/* MethodArgumentAnonymousClassDemo.java */
 
interface Manageable
{
  public void manage();
}
 
class Manager
{
  public void canManage(Manageable m)
  {
	m.manage();
  }
}
public class MethodArgumentAnonymousClassDemo
{
  public static void main(String[] args)
  {
    Manager m = new Manager();
    m.canManage (new Manageable ()	
	{
      public void manage()
      {
        System.out.println("Yes, it is being anonymously managed!");
      }			
    }); // anonymous interface implementer as method argument closes here
  }
}

If you read the above example carefully, you would see that there is no class that implements Manageable, therefore, you can't create an instance and assign it to Manageable reference. So, you first need a class that implements Manageable, and then you need an instance of that class to pass to the Manager class's canManage() method. If this is needed only once, you can simply define an anonymous inner class right inside the argument. That's all, the above example demonstrates about anonymous inner classes in method arguments.

Java Anonymous Inner Classes: Application Uses

Many programmers may not like anonymous inner classes because they add complexity to the code. But they have been proved useful in some cases and give programmers facility to define a brand new sub class in an expression. Anonymous inner classes are handy when you want to define callbacks without writing a lot of code such as enumerations, iterators, visitors, etc. Anonymous inner classes are also helpful for adding behaviour to objects which already have names, such as AWT components (to which anonymous event handlers are added), and threads.

Implementing Action Listeners using Anonymous Inner Classes

Here is a trivial application example of use of Anonymous inner classes. To understand the following piece of code you would require a little knowledge of Java Swing, which is GUI model Java follows. But our real motto is to demonstrate the use of anonymous inner classes in designing event handlers or action listeners. Have a look at following code and in line comments to get an insight. I prepared this example to show you more realistic use case of anonymous inner classes.

/*  AnonymousClassAppUseDemo.java */
 
import java.awt.event.ActionEvent;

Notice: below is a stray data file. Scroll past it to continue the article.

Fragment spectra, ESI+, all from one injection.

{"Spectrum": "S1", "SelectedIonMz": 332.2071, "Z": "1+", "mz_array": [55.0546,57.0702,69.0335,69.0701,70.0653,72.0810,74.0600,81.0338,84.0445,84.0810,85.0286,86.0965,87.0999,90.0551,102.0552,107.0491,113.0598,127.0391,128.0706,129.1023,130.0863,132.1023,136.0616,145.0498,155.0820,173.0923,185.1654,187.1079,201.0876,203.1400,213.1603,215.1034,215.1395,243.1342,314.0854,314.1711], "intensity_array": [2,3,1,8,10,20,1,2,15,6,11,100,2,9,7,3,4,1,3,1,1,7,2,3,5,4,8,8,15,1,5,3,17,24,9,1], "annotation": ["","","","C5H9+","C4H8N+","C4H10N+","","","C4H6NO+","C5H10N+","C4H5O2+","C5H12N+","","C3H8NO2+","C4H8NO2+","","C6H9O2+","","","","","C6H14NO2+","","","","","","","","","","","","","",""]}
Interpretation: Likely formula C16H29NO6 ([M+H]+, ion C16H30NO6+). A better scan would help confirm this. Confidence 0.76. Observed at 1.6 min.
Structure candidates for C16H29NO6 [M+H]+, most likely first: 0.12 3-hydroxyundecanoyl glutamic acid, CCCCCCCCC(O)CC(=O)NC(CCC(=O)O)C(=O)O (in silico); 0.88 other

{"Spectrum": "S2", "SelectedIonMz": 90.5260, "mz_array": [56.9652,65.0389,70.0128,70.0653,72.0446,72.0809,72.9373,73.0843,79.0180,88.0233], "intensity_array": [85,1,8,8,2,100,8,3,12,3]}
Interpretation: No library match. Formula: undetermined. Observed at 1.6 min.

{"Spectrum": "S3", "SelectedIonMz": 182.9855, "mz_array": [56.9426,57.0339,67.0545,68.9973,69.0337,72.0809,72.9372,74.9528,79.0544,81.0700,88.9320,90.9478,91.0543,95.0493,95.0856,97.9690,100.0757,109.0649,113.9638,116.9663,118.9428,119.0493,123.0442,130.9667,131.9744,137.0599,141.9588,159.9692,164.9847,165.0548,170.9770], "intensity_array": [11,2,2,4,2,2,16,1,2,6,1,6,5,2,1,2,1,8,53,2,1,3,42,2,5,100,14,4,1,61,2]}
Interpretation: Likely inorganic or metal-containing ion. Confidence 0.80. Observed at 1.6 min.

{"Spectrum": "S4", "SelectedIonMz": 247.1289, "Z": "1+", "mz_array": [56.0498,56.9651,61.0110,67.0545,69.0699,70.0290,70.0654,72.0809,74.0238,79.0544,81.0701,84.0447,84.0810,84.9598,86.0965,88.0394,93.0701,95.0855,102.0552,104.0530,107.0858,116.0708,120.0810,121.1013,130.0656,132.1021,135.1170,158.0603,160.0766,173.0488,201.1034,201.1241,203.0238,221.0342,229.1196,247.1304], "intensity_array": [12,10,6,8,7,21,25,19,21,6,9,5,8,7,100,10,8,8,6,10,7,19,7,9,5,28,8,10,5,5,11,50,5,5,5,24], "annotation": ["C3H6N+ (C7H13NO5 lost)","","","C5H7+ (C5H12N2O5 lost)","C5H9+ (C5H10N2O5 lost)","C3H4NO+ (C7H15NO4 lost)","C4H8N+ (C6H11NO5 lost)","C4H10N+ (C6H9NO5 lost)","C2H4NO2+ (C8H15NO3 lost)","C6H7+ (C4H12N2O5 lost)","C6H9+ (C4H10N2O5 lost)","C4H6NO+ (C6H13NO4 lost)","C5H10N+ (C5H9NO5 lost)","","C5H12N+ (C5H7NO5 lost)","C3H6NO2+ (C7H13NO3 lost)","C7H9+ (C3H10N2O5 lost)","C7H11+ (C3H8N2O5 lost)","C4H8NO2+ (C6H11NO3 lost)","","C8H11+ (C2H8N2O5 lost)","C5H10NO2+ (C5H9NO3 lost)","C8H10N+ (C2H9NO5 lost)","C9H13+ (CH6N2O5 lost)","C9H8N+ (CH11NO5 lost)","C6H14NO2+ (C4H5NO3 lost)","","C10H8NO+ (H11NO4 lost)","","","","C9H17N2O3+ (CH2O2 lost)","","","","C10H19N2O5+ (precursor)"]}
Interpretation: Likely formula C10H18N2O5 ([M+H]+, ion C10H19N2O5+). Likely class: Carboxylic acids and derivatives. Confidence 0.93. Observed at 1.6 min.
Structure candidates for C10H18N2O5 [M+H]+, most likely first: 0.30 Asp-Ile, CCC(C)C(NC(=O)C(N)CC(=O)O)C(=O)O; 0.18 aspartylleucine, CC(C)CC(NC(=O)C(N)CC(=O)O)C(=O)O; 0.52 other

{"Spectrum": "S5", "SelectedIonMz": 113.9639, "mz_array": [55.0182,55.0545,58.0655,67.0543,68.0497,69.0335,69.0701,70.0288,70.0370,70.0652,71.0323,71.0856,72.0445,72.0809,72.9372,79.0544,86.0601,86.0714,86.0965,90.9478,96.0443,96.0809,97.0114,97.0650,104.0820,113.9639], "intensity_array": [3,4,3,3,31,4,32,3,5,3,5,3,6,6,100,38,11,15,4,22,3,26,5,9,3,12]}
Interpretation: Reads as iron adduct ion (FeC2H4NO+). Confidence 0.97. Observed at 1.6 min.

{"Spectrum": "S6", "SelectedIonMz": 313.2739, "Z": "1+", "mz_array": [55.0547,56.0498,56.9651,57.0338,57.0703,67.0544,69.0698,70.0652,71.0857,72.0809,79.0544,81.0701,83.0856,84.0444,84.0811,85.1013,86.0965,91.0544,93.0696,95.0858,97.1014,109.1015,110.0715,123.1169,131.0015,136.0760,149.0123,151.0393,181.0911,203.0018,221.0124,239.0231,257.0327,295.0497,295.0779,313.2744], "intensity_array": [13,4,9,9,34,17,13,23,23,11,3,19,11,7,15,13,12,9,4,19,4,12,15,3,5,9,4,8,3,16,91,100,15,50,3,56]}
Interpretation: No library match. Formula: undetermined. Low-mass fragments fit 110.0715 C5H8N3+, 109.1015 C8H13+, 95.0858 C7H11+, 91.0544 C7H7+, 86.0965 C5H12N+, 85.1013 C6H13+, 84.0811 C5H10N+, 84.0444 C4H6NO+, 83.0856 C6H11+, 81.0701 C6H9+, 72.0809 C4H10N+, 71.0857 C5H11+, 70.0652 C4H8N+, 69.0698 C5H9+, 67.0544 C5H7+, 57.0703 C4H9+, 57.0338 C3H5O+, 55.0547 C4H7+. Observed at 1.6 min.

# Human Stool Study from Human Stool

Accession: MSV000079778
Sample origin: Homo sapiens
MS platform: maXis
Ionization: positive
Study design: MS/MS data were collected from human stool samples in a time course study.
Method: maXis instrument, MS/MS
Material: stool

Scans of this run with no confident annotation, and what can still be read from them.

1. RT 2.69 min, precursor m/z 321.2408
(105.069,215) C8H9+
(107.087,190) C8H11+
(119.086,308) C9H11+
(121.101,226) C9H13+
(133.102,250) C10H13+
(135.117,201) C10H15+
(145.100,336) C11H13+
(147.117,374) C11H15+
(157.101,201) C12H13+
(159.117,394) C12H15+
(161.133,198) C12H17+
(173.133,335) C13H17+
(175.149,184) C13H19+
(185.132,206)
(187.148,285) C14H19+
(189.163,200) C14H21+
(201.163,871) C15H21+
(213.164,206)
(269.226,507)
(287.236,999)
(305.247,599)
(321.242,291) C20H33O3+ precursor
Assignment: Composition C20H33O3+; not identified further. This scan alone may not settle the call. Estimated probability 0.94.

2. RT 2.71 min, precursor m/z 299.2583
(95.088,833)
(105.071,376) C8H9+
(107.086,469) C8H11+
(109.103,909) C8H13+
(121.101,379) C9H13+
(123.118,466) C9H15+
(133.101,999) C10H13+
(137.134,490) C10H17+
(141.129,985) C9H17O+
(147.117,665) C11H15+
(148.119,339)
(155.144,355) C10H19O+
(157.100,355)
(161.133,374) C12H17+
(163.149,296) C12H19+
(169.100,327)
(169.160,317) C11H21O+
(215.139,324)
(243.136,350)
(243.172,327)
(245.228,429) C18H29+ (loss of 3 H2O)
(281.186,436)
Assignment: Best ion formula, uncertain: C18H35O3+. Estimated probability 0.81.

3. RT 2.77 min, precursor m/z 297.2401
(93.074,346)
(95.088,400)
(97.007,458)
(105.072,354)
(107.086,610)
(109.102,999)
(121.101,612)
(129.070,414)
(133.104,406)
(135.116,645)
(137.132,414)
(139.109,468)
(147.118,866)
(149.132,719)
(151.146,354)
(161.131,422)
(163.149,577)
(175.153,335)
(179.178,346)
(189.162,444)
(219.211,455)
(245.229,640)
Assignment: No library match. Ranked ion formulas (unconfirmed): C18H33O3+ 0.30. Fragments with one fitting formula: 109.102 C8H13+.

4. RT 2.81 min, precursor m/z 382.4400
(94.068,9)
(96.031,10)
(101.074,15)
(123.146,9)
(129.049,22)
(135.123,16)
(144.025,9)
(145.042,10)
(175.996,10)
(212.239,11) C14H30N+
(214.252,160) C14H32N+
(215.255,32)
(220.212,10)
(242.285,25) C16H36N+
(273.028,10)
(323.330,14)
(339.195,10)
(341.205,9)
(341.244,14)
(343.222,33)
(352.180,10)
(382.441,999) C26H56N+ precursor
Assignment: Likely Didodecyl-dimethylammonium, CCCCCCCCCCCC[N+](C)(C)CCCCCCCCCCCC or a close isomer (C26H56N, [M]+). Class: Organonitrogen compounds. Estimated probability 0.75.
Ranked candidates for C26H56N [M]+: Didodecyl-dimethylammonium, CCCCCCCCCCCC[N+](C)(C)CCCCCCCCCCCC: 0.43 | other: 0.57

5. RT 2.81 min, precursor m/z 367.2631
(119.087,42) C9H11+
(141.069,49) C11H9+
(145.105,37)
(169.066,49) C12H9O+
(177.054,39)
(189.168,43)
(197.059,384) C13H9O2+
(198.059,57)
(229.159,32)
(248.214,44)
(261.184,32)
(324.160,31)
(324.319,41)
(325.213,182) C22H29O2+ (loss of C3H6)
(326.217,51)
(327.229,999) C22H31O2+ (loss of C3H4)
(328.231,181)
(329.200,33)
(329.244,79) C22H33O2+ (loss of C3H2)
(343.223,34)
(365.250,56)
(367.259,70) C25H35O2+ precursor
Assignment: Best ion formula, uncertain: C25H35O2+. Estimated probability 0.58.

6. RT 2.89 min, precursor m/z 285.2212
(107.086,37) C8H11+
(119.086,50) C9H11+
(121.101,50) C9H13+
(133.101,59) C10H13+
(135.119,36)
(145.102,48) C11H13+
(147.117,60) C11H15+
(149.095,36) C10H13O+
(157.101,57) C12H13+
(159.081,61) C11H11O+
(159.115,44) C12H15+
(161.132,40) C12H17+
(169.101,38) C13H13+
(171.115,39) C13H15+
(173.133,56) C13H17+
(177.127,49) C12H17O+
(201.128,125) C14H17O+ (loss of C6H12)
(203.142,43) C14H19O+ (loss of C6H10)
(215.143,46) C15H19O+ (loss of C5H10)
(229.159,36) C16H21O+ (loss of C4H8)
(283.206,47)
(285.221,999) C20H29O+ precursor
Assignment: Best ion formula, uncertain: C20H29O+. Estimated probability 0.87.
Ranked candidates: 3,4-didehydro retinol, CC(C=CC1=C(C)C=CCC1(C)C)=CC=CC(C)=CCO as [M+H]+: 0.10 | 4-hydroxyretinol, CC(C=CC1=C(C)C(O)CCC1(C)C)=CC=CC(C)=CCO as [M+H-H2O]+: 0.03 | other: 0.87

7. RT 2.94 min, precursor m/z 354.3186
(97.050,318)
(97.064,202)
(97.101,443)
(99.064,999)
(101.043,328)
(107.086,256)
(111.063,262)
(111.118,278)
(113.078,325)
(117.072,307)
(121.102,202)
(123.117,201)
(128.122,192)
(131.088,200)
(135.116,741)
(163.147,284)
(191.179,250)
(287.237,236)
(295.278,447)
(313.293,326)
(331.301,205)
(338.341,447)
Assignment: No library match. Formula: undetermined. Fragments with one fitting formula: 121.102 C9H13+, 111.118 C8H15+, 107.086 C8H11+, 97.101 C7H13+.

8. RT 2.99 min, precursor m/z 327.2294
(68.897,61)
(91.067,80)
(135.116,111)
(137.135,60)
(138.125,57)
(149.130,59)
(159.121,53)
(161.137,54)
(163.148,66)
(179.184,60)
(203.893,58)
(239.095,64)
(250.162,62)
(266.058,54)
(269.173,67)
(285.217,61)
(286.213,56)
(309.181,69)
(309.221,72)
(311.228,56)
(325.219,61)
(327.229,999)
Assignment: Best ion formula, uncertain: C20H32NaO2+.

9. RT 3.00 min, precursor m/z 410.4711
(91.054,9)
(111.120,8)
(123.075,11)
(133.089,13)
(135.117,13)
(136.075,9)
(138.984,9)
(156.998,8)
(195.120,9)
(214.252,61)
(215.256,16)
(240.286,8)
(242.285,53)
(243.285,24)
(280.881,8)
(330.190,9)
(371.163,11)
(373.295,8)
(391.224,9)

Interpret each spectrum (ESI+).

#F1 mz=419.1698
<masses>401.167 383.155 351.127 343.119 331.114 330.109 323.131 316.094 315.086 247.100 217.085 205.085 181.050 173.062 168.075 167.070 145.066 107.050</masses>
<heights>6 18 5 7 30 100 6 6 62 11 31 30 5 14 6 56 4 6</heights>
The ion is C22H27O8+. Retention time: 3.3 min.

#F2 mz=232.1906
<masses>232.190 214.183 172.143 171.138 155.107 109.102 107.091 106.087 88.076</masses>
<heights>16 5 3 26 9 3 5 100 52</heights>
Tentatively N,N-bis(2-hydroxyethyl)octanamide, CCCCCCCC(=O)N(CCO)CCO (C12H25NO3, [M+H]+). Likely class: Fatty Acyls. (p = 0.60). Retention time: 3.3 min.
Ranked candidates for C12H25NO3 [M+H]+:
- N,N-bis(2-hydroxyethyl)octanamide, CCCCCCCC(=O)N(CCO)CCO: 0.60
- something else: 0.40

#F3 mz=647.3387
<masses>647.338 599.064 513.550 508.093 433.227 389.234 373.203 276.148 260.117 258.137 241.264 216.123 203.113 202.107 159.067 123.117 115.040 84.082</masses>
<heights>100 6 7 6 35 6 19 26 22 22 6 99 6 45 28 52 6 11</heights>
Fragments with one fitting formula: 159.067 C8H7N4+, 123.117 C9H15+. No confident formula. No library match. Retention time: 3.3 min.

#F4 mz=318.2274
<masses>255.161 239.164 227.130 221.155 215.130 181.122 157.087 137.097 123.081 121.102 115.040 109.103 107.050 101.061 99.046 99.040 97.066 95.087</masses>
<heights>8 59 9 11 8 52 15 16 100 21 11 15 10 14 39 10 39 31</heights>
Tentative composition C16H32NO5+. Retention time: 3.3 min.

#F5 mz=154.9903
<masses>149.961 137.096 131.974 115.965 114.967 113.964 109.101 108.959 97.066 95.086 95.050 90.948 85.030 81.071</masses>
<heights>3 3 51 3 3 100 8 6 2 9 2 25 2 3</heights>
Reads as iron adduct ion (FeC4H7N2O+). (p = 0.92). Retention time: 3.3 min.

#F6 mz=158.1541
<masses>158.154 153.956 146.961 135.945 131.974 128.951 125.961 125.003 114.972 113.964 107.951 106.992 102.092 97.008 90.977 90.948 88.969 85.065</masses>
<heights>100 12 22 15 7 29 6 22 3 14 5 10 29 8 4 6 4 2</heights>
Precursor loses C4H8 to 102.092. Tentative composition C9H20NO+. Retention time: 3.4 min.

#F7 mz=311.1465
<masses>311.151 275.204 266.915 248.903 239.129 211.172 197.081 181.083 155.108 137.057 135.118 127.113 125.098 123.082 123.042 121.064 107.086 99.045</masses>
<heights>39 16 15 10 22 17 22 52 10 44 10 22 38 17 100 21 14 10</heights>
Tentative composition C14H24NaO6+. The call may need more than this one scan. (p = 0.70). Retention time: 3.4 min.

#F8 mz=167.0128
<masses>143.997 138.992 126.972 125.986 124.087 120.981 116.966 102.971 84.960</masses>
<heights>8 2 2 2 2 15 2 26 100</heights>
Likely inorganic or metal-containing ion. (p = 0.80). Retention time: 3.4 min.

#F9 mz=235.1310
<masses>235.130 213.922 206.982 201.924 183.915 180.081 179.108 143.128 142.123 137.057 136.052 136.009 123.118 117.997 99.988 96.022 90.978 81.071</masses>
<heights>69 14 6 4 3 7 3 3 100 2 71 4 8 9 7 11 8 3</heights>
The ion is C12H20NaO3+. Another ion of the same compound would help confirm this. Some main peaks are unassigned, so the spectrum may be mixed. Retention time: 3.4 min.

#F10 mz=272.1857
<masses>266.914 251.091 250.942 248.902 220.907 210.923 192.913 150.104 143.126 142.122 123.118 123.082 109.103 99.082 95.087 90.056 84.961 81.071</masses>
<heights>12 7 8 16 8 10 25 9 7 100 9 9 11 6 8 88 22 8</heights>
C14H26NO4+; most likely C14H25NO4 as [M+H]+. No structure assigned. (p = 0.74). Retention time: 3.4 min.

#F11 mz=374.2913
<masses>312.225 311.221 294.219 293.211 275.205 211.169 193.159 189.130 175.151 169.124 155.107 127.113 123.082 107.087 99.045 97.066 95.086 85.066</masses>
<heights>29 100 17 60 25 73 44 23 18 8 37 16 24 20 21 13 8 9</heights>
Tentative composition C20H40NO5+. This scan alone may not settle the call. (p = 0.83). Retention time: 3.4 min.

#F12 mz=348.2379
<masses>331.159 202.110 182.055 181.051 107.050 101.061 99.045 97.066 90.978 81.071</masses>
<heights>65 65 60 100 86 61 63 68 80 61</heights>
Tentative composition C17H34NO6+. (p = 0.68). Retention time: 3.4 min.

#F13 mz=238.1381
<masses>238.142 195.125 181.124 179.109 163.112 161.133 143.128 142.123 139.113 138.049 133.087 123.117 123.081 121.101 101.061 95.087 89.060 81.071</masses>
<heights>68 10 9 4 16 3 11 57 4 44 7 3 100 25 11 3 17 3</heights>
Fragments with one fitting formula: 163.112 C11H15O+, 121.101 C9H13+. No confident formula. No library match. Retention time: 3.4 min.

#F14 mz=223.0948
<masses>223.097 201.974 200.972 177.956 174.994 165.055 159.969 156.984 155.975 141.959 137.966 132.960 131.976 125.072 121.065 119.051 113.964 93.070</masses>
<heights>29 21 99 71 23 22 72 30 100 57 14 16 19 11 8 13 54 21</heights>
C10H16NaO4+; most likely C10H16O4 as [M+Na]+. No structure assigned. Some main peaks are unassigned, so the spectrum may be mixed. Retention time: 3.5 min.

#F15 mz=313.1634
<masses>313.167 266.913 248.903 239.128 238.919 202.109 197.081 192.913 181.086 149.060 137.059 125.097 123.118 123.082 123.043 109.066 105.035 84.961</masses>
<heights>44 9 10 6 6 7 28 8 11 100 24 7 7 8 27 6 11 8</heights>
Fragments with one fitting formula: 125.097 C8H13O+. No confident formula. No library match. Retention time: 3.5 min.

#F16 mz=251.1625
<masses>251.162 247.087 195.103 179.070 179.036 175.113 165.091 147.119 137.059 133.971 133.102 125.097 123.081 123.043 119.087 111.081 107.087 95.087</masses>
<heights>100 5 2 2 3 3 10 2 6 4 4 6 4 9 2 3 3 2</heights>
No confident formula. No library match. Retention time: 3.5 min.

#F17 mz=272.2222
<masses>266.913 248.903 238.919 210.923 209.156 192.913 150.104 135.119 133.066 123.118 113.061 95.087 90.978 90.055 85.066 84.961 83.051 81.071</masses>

import java.awt.event.ActionListener;
import javax.swing.BoxLayout;
import javax.swing.JButton;
import javax.swing.JFrame;
import javax.swing.JLabel;
import javax.swing.JPanel;
 
public class AnonymousClassAppUseDemo
{
    public static void main(String[] args)
    {
        GreetingFrame hwf = new GreetingFrame();
        hwf.CreateFrame();
    }
}
 
class GreetingFrame
{
    private JFrame frame;
    private JPanel messagePanel;
    private JPanel buttonPanel;
    private JPanel container;
    private JLabel messageLabel;
    private JButton greetButton;
    private JButton clearButton;
 
    public GreetingFrame ()
    {
        //beautify the frame
        JFrame.setDefaultLookAndFeelDecorated(true);
 
        frame = new JFrame("Hello World");
        messagePanel = new JPanel(); //used to place greeting message
        buttonPanel = new JPanel(); //used to place command button
        container = new JPanel(); //used to place message and button Panels
        messageLabel = new JLabel(" "); // contain greeting message
        greetButton = new JButton("Greeting"); //display greeting message when clicked
        clearButton = new JButton("Clear"); //clears greeting message when clicked
    }
 
    public void CreateFrame ()
    {        
        frame.setDefaultCloseOperation(JFrame.EXIT_ON_CLOSE);
        container.setLayout(new BoxLayout(container, BoxLayout.Y_AXIS));
        messagePanel.add(messageLabel);
        buttonPanel.add(greetButton);
        buttonPanel.add(clearButton);
 
        /* brand new class of super type ActionListener
         * will be created anonymously and passed to addActionListener method
         * of greetButton object
         */
        greetButton.addActionListener(new ActionListener() 
        {
            public void actionPerformed(ActionEvent e)
            {
                messageLabel.setText("Hello User! Greetings of the day!");
            }
        });
 
        /* brand new class of super type ActionListener
         * will be created anonymously and passed to addActionListener method
         * of clearButton object
         */
        clearButton.addActionListener(new ActionListener() 
        {
            public void actionPerformed(ActionEvent e)
            {
                messageLabel.setText(" ");
            }
         });
 
         container.add(messagePanel);
         container.add(buttonPanel);
         frame.getContentPane().add(container);
         //Display the window.
         frame.setSize(300, 200);
         frame.setLocationByPlatform(true);
         frame.setVisible(true);
    }
}

Above piece of code generates the following GUI and demonstrates you the use of anonymous inner classes, the motivation was not to create a great user interface but to show you that the actions performed on click events of "Greeting" and "Clear" buttons are implemented by using anonymous inner classes.

Greeting - UI, application use - anonymous inner classes

Last Word

This tutorial explained Java's anonymous inner classes and their application uses. Hope you have enjoyed reading this tutorial. Please do write us if you have any suggestion/comment or come across any error on this page. Thanks for reading!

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About the Author

is the main author for cs-fundamentals.com. He is a software professional (post graduated from BITS-Pilani) and loves writing technical articles on programming and data structures.